Book 04
Chapter 01
Liberality, prodigality, and meanness are about the giving and taking of wealth.

So now let us talk about liberality. Liberality is the virtue of giving and taking the right amounts of wealth. Before we used as an example treating others to a meal and then accepting their treat in return. But the word "liberality" can be used with anything that involves spending or receiving wealth, anything that has value in terms of money. The person that goes too far, and spends too much, and receives too little is called 'prodigal' (again, think of the "prodigal son"). The person that does not go far enough, and spends too little, and takes too much is called 'mean', and cares more about money than friendship.

Now, sometimes people use the term 'prodigal' for people that have big appetites and then spend a lot and consume a lot. Such people are both self-indulgent and prodigal (which is pretty bad). But when we are talking about prodigality here, we specifically mean spending money, and we keep 'self-indulgence' as a separate term.

Things that have a use can be used well, and they can be used badly. Riches are useful to have, useful as means to ends. And who is the one who can best use means to achieve ends? It is the one who does things just right, the one who has the virtue which is concerned with those means. For wealth, the virtue is liberality, and so the liberal person is the one that makes good use of wealth. Now, here we do not consider holding on to wealth as making good use of it, we rather say that that is merely keeping it. Using wealth means giving and taking.

Liberality means giving to the right people at the right times and taking from the right sources at the right times. It also means not taking from the wrong sources or giving to the wrong people, and it means not giving or taking at the wrong times. For example, a liberal person will not give money to someone that is going to turn around and waste it on gambling or drink (this is giving to the wrong sources). Also, a liberal person will not take money from people that have gotten that money by doing bad things (this is getting it from the wrong sources). Finally, a liberal person will know not to give money or ask for it in front of people that are also hard up for cash (this is getting or giving at the wrong time).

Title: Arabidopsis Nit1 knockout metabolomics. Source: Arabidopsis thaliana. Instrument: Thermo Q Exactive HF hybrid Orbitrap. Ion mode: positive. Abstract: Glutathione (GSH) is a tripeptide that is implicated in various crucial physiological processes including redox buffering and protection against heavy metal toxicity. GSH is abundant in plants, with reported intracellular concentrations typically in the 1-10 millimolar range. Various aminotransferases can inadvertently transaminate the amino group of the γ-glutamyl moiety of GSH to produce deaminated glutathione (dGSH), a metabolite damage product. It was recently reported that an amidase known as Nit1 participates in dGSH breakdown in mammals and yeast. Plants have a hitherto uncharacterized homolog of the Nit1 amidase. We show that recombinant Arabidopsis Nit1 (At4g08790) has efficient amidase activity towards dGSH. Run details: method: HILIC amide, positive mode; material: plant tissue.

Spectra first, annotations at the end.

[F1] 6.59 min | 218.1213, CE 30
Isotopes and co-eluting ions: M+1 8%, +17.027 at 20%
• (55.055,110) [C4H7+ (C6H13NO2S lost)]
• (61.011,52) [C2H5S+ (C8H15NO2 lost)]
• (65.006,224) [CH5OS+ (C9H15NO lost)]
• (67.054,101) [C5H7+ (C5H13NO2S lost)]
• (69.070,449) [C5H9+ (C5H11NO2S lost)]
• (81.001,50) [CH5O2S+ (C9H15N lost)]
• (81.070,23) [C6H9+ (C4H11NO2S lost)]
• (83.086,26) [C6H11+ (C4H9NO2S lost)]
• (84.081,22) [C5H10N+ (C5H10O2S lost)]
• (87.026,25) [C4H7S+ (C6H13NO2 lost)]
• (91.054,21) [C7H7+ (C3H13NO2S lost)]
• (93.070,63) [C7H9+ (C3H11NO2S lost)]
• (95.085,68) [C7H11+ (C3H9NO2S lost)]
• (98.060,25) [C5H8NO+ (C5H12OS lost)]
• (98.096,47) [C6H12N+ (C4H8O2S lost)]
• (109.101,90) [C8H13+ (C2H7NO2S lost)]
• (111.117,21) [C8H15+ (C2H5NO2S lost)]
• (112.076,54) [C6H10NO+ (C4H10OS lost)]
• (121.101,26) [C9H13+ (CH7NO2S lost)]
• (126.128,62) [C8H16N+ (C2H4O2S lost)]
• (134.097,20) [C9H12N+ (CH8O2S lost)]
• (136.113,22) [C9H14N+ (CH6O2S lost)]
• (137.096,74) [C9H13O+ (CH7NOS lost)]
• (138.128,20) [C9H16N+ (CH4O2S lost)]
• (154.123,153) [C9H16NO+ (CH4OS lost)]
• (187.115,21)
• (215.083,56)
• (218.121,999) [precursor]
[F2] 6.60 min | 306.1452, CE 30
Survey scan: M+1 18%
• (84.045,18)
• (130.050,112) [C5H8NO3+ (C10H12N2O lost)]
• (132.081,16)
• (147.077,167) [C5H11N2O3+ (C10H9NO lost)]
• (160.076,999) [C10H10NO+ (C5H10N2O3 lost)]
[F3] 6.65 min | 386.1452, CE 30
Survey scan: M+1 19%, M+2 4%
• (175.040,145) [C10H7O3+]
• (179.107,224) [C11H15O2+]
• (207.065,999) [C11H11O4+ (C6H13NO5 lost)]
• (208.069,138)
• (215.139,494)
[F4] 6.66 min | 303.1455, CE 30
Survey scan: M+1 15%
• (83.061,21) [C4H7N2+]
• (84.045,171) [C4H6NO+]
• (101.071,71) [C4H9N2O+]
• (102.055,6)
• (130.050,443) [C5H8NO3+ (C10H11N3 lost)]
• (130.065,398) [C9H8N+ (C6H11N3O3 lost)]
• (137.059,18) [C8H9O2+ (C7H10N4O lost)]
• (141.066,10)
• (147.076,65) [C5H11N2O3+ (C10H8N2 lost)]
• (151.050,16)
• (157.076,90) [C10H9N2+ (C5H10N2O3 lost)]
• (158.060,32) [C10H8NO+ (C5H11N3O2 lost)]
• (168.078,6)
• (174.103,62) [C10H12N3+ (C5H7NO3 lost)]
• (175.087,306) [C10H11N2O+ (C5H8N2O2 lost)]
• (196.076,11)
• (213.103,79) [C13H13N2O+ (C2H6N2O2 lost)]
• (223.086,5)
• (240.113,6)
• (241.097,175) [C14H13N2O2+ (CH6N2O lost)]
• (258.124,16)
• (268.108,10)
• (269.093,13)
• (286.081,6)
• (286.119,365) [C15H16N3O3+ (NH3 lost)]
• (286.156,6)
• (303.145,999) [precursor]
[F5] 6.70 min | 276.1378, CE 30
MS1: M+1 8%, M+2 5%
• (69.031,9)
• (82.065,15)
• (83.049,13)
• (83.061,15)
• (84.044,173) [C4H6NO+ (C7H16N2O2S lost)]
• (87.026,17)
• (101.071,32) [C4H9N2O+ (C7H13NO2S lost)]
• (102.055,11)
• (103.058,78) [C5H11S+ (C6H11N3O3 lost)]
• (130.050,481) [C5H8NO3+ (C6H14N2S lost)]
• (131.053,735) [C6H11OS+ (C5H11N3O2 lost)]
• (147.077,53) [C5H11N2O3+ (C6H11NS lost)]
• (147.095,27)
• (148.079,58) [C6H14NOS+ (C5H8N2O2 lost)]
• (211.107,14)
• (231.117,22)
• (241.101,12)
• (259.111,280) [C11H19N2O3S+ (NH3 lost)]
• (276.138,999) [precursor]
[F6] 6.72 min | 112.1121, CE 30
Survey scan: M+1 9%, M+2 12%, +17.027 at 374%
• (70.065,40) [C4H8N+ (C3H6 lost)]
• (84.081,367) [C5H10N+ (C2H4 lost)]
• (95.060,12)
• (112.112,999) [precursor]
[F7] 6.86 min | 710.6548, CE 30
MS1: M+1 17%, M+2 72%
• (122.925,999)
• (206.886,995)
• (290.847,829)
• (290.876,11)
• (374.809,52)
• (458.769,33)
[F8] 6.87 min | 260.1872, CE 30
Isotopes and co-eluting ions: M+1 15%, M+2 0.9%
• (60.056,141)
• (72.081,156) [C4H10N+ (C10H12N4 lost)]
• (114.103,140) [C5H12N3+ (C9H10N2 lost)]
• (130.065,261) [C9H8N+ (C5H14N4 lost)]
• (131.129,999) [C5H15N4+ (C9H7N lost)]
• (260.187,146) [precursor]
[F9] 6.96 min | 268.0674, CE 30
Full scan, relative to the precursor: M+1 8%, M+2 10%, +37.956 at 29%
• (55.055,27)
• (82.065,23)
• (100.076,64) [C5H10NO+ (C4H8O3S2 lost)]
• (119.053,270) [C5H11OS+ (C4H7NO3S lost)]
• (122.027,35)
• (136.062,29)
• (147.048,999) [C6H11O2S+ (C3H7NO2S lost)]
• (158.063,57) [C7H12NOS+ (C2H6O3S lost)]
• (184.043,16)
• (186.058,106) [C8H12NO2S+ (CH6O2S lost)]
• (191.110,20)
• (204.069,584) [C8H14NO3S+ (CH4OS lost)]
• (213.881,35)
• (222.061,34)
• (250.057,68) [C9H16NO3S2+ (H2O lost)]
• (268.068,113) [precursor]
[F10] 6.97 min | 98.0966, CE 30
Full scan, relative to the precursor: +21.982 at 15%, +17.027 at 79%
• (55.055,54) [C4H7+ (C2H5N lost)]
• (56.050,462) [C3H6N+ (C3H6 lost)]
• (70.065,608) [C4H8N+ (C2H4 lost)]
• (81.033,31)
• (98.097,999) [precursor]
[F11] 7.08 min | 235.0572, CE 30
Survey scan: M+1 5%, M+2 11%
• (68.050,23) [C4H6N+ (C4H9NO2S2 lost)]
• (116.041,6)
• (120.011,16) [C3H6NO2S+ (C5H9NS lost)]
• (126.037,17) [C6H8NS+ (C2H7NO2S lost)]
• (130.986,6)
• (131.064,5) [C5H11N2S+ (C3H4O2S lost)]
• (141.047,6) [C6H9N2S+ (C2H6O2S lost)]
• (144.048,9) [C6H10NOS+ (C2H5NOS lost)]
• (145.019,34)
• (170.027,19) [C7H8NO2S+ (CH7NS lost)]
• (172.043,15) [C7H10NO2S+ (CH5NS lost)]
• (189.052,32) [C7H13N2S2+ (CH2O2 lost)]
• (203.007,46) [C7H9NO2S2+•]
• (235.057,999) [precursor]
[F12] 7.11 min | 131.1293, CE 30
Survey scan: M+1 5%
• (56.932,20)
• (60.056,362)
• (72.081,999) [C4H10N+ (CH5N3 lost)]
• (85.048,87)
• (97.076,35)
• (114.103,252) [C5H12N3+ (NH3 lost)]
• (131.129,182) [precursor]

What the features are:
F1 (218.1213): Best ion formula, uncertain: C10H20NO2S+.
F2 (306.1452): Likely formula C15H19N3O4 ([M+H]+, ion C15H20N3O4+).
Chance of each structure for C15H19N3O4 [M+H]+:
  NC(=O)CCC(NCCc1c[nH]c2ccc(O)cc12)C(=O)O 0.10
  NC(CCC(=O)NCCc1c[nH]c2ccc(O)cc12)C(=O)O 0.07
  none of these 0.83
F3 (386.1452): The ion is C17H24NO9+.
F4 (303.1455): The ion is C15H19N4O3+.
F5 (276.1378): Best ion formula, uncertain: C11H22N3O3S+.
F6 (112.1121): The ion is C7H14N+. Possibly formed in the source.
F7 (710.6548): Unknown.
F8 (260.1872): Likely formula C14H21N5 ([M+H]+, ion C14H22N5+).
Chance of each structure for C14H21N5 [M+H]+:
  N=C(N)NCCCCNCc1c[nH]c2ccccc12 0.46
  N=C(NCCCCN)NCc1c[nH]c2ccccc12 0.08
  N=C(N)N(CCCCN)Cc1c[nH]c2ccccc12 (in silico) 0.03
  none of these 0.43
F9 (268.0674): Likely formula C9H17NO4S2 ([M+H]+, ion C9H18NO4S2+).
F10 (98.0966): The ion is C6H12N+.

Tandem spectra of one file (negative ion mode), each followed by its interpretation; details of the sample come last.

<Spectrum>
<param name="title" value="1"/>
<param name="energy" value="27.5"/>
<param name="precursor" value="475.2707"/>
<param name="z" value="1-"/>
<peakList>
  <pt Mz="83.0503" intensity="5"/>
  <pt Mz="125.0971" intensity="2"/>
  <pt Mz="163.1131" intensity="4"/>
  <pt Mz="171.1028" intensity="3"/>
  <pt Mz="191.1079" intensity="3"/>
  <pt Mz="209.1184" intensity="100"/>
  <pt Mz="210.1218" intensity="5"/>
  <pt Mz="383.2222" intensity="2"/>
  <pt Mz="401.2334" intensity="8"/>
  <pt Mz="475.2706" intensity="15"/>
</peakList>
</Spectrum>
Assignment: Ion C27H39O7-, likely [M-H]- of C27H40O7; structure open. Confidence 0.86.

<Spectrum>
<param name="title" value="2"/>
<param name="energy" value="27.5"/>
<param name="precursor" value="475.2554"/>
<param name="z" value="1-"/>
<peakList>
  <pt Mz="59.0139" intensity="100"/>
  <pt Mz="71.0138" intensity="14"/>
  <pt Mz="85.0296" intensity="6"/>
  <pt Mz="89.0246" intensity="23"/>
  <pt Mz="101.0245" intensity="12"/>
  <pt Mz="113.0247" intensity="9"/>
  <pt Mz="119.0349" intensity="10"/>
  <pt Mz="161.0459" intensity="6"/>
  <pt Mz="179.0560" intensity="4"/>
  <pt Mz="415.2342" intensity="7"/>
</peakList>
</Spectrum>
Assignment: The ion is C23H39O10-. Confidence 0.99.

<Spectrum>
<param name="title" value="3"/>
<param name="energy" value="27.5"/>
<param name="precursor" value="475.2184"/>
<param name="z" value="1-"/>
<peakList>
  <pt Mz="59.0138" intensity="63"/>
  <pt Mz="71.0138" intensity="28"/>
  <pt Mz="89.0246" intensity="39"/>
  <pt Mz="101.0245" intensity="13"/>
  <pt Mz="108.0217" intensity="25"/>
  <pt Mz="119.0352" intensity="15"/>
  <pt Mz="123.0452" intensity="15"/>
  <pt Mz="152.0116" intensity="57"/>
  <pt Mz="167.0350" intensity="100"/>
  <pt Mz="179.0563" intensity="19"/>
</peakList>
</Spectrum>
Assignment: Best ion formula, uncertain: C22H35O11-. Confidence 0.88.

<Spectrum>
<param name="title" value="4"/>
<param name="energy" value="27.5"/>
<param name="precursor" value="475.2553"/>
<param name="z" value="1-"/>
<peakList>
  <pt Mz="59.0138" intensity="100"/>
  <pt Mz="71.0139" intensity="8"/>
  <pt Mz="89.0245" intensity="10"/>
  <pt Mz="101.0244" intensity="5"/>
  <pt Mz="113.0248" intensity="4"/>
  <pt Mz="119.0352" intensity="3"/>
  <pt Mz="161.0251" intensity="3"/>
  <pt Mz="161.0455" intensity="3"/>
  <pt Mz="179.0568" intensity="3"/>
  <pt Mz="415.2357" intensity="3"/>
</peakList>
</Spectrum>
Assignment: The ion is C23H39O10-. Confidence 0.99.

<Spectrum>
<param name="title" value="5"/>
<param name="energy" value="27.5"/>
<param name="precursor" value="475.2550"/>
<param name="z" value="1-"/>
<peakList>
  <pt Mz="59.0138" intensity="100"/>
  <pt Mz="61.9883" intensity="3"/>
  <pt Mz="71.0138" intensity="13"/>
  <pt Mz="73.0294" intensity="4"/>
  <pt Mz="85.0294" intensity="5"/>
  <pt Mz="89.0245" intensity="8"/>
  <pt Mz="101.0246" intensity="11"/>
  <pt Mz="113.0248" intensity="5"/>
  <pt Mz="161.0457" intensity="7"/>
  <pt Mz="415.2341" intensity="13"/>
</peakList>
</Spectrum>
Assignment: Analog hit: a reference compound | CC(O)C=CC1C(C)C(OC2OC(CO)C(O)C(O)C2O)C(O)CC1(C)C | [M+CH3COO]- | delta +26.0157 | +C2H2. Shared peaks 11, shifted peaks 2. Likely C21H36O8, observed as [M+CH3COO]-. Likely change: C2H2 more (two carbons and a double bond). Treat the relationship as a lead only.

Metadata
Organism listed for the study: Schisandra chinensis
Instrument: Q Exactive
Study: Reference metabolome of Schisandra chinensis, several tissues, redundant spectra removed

Virtue is more about us doing good to other people than having people do good things for us. Virtue is also more about taking action and doing noble things; virtue is not as much about avoiding doing bad things. With this in mind we can see that giving rightly means doing something good and noble, while taking rightly means to have good done to oneself, and yet not acting badly when receiving it (i.e. remembering to express gratitude and later repaying the favor).

People are grateful to the people who give, not to the people that do not take. Also, it is easier to not take than it is to give. This means it is less virtuous, because virtue is more about things that are harder to do. People who give rightly are called liberal, but not people who do not take. Those who do not take are called 'just'. Those who do take hardly ever get praise.

Of all the virtuous characters, the liberal are the ones that get the most love. This is because they are useful, and they are useful because they give to the right people, at the right time, and in the right amount. This kind of giving is what lets the liberal person do the most good.

Now we have probably all seen cases where someone does give, but they do it in a very reluctant way, and it is like it pains them to do it. The liberal person is not like that. As we have said before, to do what is right is something that virtuous people take pleasure in, or at the very least they are not pained at being virtuous.